I write this evening with that strange mixture of grief and joy, for a week ago on the Wed of 13th November 2019 my wonderful Father, Charlie passed away.

Although he has been poorly it still came as a shock to receive the phone call to let me know. As you can imagine this last week has been full of busy for my brother Andrew and I as arrangements have had to be made, and I had to travel to the North-East. Family members have had to be notified from as far afield as New Zealand and others as close as Dads next door neighbours. Some arrangements were made together and others over the internet and by phone. However I think the bulk is done now, so we can think on our memories.

Memories of a much loved Father, Grandfather, Great Grandfather. Dad was always there for us, growing up and into adulthood. He could be relied on not to interfere but to support us as we went along. When I had a lot of medical issues as a young boy, involving all my teeth removed at 10 years, my hearing difficulties, eyesight matters it was Dad along with Mum who was simply ‘there’.

When I told them I wanted to marry Alison it was Dad who hugged her and assured her that she wasn’t new to the family for she had always been a part of the family, as far as he was concerned.

As a young local preacher it was Dad who drove me to all my services, sometimes hearing the same sermon several times but never complaining. Later when I learnt to drive I could tell that I drove differently to him having learnt in a different era, but he was still supportive by not slamming on his imaginary brakes too often, when a passenger. However he still managed to ‘offer advice’ but not always when I wanted it !

 Two of Dads proudest moments came firstly with my own Ordination when he travelled to Derby and Burton to see me be Ordained into Presbyteral ministry; only 7 weeks after Mum died. I still wear the stole he bought in her memory and although he must have missed her dreadfully that day he never complained about the unfairness and simply played the role of the proud Dad. The second occasion was in 2010 when he firstly attended Alisons Ordination as a Deacon in Derby followed the year after by her Ordination as a Priest in the Church of England. I have a photo of him somewhere with a big beaming smile; hope I can find it.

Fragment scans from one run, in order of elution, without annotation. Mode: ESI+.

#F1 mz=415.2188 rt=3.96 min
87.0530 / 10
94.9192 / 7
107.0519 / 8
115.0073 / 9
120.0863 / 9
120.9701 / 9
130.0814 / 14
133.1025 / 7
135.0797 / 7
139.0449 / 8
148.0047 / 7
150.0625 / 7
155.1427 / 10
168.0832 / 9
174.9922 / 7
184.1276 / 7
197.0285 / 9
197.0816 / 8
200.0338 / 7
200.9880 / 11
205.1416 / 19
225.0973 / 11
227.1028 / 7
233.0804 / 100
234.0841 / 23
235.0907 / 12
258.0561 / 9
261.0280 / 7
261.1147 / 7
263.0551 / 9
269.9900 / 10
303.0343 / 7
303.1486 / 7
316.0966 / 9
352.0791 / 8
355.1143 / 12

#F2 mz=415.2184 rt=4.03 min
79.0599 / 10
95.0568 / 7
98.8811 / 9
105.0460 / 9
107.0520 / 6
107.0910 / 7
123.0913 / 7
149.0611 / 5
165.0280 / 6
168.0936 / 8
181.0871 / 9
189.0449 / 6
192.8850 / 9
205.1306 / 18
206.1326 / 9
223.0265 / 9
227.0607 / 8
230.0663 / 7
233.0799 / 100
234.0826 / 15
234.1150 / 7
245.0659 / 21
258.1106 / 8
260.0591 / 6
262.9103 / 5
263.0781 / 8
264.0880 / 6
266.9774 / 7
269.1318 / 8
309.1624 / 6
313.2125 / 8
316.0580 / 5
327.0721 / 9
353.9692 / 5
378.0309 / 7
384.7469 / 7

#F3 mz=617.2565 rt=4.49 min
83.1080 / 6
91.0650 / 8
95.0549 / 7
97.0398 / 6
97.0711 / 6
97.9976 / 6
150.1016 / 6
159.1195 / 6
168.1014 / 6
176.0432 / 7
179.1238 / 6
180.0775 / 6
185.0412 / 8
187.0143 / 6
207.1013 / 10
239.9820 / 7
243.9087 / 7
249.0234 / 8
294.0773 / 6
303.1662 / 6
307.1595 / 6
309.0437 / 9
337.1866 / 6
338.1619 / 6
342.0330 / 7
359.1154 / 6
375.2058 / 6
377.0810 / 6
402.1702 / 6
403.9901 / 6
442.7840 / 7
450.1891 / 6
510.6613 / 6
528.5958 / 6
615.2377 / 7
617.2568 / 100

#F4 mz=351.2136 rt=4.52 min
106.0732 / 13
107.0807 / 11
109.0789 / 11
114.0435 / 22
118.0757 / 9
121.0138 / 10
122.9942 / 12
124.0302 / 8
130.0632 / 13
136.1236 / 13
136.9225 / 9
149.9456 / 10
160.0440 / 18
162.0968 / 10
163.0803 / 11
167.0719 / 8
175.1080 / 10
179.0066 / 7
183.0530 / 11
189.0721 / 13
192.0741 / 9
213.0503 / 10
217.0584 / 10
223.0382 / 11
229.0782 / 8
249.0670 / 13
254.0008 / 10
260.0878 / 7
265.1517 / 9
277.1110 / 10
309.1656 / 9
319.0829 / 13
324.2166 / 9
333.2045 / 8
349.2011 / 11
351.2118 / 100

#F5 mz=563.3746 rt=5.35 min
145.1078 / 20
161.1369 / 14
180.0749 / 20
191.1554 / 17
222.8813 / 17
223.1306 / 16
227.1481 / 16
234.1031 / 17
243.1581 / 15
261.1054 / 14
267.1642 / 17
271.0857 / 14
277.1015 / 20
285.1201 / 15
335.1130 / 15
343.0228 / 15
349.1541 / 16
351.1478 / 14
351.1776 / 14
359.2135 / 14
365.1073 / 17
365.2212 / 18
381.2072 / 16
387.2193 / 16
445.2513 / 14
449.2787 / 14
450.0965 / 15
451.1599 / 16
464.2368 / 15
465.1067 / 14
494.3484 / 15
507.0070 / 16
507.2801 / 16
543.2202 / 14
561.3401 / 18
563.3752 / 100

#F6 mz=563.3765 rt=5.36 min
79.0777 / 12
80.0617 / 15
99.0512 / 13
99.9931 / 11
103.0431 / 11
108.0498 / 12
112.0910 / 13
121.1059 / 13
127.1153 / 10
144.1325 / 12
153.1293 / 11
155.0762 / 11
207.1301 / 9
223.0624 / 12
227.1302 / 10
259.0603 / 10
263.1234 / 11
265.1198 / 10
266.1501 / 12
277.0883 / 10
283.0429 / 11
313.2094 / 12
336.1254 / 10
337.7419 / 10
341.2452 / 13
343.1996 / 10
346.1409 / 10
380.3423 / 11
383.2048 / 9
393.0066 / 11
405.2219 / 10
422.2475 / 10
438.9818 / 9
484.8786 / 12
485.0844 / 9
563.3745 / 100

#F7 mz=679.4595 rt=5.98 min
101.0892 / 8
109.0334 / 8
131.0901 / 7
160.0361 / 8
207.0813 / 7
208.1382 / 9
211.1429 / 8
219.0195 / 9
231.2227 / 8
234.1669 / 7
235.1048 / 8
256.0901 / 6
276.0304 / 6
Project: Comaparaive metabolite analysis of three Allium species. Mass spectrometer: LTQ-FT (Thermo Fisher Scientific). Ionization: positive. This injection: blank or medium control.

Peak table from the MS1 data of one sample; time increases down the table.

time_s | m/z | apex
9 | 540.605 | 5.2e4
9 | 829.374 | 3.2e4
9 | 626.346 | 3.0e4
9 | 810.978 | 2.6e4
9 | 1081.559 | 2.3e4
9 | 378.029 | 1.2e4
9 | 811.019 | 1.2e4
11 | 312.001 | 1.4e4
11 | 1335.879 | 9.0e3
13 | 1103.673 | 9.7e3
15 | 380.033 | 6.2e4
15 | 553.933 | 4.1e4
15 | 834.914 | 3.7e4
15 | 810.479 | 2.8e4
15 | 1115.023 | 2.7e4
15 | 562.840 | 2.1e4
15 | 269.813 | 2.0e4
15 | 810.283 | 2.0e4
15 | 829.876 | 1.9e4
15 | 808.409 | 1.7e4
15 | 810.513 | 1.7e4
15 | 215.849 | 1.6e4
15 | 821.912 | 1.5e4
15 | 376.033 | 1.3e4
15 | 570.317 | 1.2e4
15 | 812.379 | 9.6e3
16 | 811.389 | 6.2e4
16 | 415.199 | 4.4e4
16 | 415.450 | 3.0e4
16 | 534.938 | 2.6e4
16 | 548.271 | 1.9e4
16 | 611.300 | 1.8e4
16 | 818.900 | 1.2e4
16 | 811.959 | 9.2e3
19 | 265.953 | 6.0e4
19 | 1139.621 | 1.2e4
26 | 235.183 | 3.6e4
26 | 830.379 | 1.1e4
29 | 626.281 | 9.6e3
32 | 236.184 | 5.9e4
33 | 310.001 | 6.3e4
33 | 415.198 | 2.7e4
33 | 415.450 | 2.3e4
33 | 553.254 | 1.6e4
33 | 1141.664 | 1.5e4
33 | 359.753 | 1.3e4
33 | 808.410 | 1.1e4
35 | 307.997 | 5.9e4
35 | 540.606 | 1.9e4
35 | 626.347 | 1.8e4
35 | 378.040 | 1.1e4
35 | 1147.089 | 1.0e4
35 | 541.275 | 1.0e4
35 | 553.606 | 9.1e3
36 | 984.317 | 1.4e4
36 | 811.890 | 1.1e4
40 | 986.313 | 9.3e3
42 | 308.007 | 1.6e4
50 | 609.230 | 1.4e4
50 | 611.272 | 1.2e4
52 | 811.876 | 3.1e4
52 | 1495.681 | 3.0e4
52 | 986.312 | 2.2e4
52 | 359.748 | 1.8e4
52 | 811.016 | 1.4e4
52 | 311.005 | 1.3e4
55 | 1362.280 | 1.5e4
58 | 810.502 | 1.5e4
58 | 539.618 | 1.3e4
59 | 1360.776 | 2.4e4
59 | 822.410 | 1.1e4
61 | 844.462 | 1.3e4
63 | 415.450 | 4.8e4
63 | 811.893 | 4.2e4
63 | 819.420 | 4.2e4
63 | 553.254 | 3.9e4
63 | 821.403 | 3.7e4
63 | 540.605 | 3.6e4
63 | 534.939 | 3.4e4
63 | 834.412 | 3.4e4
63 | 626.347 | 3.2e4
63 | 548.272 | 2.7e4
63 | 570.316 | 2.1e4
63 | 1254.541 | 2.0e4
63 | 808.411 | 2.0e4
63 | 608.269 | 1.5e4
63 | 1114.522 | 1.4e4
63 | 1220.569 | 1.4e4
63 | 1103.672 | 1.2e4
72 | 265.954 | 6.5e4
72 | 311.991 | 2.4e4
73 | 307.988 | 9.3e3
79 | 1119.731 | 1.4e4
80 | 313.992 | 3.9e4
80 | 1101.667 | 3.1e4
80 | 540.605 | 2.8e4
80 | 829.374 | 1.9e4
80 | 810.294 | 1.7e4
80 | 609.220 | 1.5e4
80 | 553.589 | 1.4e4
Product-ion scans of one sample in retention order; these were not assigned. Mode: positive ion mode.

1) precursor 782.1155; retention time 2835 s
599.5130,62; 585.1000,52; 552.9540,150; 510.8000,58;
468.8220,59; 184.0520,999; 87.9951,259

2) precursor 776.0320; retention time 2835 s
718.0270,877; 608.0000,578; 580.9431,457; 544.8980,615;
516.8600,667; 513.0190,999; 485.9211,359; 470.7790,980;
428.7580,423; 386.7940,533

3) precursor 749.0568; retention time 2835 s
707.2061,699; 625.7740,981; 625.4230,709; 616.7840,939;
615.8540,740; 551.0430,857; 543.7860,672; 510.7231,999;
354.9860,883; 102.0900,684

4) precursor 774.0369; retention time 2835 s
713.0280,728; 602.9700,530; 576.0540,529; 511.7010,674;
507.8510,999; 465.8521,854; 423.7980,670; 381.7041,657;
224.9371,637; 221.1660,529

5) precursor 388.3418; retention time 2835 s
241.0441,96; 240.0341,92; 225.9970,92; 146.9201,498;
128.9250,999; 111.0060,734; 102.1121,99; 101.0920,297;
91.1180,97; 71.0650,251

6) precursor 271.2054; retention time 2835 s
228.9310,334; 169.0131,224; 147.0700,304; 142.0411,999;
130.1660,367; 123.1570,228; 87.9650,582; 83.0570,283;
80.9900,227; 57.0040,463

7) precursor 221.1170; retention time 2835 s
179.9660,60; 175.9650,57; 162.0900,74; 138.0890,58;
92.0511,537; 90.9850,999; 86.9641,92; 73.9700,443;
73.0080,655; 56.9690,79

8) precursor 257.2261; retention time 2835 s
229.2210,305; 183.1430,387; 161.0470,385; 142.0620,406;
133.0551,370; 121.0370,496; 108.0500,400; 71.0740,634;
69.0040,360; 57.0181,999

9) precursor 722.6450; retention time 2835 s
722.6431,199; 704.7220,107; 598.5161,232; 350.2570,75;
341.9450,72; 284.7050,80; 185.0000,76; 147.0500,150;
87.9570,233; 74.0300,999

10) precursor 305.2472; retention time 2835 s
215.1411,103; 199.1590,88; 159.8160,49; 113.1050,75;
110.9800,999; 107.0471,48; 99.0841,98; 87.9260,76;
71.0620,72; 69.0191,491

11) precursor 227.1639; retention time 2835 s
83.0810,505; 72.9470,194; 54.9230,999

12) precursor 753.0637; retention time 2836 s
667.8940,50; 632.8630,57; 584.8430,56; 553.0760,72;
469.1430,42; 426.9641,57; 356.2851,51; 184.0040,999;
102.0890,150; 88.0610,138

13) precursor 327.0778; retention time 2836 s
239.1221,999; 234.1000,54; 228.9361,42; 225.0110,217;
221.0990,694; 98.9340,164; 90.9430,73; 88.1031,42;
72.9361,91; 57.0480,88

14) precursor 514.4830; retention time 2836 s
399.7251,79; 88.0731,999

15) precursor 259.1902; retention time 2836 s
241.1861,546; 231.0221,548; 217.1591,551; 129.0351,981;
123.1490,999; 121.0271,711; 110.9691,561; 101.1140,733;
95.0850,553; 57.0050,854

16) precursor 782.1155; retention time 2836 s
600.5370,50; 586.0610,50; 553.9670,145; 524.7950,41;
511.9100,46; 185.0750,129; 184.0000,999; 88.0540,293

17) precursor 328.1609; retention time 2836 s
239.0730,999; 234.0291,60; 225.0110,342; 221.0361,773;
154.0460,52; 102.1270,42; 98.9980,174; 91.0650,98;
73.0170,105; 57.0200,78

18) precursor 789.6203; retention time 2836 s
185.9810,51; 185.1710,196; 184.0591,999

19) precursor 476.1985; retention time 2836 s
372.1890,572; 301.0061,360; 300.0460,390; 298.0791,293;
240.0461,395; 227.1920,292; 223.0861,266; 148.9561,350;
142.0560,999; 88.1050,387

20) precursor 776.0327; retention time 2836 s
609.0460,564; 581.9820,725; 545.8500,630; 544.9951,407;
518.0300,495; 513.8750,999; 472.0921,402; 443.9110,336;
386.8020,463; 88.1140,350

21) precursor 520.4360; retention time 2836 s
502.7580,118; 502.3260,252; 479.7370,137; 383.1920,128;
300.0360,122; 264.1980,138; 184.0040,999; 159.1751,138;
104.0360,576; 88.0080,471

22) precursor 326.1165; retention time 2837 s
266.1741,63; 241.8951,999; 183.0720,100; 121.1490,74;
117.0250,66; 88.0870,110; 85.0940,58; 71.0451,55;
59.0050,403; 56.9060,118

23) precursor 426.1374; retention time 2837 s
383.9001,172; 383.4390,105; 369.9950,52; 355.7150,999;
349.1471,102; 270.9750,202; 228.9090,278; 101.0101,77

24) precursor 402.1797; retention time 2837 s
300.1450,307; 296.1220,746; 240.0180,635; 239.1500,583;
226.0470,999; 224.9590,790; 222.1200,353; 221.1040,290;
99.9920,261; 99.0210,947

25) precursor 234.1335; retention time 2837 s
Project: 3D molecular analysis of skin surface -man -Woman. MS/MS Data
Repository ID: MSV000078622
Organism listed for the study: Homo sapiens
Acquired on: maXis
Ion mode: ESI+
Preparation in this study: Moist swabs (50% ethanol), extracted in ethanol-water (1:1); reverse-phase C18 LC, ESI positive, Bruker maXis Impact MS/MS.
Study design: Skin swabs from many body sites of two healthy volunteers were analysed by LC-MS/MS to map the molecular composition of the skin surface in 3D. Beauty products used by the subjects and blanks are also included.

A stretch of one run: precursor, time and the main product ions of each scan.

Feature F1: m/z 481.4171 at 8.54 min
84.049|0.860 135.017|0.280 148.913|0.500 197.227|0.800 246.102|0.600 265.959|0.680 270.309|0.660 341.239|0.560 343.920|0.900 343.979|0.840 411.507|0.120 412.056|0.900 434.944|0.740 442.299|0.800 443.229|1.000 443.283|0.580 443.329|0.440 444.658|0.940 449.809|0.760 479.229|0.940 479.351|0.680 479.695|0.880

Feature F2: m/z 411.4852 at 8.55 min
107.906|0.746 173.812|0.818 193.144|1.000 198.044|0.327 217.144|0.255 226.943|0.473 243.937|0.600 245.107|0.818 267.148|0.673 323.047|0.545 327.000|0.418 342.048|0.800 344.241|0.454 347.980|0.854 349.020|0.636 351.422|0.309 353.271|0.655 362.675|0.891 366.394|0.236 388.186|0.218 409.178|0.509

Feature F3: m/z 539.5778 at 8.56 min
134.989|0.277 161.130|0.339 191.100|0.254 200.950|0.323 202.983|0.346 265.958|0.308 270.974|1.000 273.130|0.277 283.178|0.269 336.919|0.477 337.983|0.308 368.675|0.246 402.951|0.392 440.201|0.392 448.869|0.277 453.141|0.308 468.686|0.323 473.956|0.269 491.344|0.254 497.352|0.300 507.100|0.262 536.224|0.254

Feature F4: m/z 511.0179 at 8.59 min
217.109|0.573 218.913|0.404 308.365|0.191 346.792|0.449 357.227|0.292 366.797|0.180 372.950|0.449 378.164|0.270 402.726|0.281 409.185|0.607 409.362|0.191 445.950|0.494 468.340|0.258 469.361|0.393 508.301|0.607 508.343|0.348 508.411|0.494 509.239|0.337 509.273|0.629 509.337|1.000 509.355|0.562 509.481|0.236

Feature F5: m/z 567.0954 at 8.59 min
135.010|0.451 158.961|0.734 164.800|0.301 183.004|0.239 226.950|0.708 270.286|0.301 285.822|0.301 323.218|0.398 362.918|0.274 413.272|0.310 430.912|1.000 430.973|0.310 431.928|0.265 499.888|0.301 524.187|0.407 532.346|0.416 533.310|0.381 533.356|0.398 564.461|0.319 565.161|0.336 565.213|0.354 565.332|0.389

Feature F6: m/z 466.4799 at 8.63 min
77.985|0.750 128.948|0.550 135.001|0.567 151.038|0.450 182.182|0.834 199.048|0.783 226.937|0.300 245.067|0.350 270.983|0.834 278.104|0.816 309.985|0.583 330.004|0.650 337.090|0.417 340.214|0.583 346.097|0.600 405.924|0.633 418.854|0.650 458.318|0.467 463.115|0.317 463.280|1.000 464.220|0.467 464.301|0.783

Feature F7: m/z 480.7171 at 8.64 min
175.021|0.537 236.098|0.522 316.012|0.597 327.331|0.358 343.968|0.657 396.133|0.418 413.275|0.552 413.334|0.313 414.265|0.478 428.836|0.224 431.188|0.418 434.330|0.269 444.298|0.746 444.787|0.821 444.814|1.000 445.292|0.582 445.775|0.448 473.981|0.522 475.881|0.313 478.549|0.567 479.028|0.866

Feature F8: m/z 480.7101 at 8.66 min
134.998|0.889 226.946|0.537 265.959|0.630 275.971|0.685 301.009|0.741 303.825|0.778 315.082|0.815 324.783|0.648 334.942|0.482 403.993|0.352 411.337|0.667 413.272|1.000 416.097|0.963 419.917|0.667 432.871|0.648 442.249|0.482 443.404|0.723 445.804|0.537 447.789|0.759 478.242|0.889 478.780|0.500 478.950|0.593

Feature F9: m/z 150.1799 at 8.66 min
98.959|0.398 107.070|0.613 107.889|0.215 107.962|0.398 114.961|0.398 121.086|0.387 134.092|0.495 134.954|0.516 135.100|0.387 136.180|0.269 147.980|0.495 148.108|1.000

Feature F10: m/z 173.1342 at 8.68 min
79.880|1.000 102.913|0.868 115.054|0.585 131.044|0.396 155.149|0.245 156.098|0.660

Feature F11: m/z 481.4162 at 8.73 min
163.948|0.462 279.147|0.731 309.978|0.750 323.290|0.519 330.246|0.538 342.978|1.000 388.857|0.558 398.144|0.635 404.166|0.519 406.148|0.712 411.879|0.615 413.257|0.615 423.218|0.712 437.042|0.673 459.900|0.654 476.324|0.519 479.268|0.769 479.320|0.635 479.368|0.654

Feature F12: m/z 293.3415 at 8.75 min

Dad was a people person, whether in Church or having a pint at a variety of different pubs and clubs he would engage in conversation and be sought out for a friendly word. An impish and mischievous sense of humour, he was always looking to tease, right up to the end. When I saw the lovely twinkle in his eye I knew I was being teased. “How are you Dad” I’d say and he’d respond without hesitation “terrible !”. When he eventually began to use his walking stick which he should have used years earlier, it became another weapon with which he’d prod the person he was teasing.

A lovely quote from our New Zealand cousins describes a tour of NZ that Dad and their Dad (Uncle Thomas) as “a right couple of likely lads” (a lovely Geordie reference in there). Ian also says that he never saw Dad upset, argue or say a bad word of anyone. Well, like the rest of us he wasn’t perfect but he was a real gentleman, teaching Andrew and I respect for others, care for people and the need for hard work (especially for other people).

The first photo in this article was taken at Kensington Palace when I took Dad for a tour on his 80th birthday. He enjoyed the tour and was then surprised when I told him I had arranged high tea in the Orangery. This was a novel experience for a lad raised on dripping sandwiches, and he thoroughly enjoyed it until he saw the prices on the menu. Complaining about the crusts having been cut off he announced “at that price I’d have not only expected the crust but the rest of the loaf as well” much to the amusement of the waiter. On the way home he was pacified with steak pie and chips in a small greasy cafe outside Kings Cross railway station !

I remember when Mum died (on a Sunday), he made his way the following week and told me that he cried every step of the way, remembering how 7 days earlier he had taken the walk with Mum. When I said that the Chapel would have understood his rely was “I know that but its my rock”. Dad would never shout his faith, but in that phrase and in the way he lived his life I have no doubt whatsoever that it was a strong ad passionate faith.

I could go on for there’s so much more to say, but …………………..